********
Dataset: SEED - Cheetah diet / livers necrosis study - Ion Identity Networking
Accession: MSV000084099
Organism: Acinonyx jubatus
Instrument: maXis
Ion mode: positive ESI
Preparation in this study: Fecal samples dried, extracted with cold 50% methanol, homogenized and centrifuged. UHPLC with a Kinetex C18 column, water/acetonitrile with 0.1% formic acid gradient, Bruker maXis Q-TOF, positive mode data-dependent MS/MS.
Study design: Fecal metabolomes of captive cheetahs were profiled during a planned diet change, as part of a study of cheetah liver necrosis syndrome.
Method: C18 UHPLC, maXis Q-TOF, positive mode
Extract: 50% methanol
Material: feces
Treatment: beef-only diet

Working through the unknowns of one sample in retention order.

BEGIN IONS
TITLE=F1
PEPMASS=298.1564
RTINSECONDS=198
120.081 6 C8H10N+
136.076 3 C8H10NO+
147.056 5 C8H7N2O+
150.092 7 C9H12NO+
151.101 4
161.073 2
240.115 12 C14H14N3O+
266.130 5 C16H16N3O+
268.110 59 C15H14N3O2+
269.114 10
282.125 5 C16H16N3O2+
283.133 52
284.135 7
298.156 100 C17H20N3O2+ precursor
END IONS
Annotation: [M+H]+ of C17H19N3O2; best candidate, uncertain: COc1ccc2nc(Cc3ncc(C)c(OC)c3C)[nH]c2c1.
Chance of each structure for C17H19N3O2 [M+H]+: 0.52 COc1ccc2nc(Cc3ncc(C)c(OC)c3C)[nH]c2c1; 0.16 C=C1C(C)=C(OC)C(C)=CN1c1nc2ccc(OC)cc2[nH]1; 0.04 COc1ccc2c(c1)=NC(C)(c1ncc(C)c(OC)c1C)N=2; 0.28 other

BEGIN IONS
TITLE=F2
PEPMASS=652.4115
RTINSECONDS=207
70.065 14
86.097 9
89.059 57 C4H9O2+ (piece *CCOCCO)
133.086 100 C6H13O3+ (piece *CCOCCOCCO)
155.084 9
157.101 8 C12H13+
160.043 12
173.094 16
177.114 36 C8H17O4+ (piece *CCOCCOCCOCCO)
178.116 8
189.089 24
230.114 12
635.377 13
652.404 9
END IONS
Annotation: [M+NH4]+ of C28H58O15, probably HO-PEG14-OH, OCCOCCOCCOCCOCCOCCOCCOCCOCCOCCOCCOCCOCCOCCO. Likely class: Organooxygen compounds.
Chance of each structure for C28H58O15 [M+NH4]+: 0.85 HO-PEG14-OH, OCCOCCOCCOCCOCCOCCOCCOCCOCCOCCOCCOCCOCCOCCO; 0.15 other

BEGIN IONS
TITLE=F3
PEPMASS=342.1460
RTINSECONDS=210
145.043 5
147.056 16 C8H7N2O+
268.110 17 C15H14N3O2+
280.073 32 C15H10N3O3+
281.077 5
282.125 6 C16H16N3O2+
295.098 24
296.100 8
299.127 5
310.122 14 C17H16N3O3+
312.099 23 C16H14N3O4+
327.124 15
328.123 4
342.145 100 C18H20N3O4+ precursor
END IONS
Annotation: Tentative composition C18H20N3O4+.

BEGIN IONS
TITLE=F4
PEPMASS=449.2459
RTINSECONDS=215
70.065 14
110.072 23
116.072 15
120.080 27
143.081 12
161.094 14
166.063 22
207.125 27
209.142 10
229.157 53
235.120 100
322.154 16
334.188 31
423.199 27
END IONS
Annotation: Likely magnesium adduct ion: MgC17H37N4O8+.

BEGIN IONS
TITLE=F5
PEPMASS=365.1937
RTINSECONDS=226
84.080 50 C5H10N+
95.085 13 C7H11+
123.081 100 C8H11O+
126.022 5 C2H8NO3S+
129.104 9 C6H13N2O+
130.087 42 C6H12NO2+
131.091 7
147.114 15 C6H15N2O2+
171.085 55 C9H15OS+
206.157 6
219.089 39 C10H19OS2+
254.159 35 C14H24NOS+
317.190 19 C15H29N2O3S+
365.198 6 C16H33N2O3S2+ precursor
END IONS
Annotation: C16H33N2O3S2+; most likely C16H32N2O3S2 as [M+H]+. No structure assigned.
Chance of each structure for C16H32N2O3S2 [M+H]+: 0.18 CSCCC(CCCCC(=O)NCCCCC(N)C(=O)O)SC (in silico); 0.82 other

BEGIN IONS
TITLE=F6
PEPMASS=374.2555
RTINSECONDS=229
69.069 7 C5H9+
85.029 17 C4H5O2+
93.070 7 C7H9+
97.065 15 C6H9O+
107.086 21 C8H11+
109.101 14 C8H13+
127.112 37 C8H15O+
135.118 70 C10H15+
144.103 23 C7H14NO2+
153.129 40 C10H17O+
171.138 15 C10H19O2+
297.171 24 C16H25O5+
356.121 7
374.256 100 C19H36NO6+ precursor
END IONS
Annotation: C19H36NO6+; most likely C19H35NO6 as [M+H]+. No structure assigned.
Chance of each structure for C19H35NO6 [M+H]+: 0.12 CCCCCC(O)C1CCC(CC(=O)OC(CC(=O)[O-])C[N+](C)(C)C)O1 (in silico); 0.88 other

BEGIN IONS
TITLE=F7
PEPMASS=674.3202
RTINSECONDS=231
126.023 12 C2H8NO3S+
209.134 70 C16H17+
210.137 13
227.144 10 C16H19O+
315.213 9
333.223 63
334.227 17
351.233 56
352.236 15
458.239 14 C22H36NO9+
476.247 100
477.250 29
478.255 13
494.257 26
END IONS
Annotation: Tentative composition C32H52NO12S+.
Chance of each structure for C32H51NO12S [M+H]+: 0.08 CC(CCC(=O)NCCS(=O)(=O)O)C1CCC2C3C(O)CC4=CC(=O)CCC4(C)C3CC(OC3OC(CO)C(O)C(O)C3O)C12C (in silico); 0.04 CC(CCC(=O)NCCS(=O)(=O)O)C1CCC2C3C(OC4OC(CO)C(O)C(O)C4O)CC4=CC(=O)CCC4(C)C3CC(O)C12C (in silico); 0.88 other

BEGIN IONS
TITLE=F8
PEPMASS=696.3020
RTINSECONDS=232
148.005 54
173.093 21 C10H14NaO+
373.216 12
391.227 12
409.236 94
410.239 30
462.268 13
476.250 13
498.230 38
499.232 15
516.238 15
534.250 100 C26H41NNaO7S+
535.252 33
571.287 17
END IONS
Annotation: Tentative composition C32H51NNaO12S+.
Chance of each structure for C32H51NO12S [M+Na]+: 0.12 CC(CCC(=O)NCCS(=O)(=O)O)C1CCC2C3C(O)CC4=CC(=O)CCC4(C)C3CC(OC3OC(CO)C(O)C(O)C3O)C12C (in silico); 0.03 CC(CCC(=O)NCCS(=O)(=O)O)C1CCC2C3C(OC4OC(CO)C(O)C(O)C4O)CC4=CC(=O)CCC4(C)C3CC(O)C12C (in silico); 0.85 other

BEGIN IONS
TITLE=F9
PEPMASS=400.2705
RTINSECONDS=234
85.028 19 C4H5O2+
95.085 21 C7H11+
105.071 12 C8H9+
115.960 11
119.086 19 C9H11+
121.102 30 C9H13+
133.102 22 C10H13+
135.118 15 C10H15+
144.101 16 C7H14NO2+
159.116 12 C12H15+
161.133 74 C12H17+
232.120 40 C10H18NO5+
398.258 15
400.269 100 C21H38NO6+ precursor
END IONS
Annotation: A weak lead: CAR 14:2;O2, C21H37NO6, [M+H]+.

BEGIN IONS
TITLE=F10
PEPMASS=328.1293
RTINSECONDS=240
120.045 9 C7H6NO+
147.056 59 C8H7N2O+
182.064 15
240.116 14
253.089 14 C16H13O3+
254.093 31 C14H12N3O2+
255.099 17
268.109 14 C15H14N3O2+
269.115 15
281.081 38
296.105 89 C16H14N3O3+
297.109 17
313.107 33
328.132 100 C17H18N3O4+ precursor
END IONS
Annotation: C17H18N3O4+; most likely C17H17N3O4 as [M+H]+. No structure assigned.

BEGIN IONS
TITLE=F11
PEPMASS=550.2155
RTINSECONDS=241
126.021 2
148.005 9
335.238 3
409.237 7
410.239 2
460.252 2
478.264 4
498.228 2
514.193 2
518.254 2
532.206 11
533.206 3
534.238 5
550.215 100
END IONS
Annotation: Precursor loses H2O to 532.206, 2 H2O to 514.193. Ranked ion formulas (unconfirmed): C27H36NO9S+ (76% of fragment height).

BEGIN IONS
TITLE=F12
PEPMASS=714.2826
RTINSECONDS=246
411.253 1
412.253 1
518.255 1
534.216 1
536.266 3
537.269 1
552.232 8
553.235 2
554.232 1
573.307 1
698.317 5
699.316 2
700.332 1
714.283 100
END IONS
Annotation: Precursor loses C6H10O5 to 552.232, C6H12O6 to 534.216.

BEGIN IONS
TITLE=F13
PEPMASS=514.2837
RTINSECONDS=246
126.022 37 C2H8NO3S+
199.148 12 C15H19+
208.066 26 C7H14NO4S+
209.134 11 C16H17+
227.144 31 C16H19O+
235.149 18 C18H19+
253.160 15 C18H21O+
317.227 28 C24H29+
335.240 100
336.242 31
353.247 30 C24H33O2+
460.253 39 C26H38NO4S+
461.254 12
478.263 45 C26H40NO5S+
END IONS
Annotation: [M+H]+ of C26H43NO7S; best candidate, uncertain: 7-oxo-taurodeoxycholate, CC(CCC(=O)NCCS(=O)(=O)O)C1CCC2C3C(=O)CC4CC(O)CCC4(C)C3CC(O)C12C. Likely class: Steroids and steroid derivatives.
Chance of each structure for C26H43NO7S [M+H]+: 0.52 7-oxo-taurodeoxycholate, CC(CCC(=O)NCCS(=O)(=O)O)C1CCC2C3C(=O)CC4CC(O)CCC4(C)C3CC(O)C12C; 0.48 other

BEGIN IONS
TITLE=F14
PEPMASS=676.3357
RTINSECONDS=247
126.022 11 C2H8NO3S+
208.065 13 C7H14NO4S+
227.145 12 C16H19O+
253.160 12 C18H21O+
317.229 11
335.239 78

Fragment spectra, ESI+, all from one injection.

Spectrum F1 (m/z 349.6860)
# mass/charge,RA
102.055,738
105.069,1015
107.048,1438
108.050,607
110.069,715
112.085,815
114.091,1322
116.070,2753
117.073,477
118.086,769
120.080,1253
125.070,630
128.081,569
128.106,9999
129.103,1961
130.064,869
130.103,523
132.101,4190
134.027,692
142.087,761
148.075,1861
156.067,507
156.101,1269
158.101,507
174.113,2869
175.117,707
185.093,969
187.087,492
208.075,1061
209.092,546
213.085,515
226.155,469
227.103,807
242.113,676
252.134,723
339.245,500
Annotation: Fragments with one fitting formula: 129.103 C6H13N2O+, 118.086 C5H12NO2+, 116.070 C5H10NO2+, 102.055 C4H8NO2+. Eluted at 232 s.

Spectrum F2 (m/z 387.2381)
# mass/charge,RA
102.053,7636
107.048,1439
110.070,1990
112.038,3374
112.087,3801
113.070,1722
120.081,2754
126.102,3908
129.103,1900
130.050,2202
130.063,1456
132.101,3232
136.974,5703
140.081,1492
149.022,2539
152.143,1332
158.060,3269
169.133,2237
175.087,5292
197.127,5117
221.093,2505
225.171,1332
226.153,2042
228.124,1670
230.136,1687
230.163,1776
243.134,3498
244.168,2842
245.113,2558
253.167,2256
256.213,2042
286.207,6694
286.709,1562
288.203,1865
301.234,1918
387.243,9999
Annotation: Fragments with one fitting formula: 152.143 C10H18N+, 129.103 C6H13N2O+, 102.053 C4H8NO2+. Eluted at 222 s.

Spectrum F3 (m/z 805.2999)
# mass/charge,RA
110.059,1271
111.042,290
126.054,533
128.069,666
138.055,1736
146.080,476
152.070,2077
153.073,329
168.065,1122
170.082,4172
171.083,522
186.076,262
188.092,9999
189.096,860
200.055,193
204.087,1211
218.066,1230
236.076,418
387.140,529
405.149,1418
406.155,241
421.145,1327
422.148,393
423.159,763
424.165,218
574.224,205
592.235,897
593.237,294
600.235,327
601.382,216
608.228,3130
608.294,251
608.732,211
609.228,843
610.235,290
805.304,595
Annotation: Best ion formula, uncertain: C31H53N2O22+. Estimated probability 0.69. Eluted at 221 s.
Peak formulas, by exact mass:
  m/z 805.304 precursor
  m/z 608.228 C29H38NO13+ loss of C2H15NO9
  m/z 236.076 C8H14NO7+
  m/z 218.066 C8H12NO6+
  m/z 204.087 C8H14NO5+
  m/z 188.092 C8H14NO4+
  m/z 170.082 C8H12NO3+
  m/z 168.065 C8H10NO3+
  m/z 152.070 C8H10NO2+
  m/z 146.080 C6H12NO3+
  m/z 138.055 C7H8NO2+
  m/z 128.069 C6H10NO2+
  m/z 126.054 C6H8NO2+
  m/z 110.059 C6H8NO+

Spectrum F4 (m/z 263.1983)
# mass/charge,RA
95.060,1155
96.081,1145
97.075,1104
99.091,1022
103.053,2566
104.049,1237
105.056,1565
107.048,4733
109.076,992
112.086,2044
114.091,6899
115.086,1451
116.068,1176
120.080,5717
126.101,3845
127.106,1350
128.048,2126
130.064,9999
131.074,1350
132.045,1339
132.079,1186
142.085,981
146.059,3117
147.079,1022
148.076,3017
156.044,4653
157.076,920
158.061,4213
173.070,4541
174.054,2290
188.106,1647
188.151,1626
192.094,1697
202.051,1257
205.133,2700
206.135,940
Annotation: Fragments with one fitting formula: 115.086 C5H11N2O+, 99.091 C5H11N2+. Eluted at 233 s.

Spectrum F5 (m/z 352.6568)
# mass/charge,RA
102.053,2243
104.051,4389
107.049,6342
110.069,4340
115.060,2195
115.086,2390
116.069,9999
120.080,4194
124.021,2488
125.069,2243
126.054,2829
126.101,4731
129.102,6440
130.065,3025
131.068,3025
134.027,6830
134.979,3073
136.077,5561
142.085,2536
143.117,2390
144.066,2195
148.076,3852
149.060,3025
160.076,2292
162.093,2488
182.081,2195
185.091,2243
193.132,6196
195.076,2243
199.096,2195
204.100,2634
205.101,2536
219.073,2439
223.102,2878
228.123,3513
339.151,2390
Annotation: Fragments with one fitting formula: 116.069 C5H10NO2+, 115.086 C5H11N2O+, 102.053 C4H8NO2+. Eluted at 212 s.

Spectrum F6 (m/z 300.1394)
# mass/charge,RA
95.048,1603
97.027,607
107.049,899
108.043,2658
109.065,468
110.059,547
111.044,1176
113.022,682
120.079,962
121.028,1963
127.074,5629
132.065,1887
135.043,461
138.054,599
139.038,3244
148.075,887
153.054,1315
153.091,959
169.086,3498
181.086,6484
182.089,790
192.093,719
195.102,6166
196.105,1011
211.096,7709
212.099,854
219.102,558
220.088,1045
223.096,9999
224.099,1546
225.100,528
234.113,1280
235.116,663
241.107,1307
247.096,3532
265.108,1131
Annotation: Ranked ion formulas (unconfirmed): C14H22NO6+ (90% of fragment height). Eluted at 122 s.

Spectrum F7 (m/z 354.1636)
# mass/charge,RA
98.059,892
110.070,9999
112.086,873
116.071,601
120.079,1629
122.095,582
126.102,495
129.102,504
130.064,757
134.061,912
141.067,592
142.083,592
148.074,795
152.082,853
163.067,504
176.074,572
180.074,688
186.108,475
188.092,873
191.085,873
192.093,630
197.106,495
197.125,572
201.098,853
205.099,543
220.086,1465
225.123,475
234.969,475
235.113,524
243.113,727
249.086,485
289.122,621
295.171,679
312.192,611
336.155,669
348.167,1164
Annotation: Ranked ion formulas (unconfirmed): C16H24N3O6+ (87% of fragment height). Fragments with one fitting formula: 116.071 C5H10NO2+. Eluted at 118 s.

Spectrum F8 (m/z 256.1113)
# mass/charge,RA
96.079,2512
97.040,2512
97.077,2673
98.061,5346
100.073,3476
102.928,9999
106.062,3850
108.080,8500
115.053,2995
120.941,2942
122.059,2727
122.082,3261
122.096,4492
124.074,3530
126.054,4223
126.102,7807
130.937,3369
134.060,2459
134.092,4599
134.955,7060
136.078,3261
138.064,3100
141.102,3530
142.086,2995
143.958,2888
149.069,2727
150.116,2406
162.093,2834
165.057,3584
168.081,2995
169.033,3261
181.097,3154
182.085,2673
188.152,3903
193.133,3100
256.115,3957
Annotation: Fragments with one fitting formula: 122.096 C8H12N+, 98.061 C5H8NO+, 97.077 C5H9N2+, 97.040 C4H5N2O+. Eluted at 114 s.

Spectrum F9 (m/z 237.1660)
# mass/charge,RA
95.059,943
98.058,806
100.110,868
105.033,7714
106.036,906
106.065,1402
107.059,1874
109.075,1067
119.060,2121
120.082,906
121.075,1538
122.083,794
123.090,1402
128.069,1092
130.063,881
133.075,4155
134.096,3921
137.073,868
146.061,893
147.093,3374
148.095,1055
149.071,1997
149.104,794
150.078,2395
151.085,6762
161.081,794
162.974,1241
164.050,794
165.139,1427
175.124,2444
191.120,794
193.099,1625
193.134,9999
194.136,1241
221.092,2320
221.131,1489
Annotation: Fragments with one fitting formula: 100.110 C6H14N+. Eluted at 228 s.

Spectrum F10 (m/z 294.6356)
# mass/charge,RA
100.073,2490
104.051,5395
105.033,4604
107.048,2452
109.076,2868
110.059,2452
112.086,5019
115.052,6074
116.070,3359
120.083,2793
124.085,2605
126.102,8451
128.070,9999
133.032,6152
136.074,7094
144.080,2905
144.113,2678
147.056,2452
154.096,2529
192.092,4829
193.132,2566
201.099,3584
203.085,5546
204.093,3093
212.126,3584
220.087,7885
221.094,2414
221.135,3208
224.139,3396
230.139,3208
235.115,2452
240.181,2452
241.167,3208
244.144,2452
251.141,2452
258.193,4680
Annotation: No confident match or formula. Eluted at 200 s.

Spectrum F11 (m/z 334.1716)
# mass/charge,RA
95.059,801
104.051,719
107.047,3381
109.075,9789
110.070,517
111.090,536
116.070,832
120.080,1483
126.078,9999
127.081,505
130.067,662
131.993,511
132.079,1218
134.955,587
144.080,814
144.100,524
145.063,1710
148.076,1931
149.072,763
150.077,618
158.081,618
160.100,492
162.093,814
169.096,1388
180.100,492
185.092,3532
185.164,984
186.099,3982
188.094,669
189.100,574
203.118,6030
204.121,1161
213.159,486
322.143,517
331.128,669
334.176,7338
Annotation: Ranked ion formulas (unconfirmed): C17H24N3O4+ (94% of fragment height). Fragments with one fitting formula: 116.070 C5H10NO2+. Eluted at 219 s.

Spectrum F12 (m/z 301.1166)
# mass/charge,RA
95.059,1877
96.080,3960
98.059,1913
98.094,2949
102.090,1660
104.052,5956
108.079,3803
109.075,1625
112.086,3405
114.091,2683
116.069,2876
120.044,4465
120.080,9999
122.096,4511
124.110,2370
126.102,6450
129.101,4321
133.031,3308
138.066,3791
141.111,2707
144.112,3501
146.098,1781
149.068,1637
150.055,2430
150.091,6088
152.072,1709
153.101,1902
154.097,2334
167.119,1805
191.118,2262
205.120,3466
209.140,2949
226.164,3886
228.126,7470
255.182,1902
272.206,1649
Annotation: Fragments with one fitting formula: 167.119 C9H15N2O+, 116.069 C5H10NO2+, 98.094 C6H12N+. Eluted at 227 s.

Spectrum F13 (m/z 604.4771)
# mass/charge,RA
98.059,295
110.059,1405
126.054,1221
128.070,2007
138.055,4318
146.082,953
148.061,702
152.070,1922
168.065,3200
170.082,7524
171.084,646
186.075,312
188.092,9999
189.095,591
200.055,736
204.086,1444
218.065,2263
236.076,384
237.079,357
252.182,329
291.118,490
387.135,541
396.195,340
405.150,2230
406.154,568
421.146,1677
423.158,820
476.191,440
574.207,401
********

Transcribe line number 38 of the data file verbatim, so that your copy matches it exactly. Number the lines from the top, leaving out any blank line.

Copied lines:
70.065 14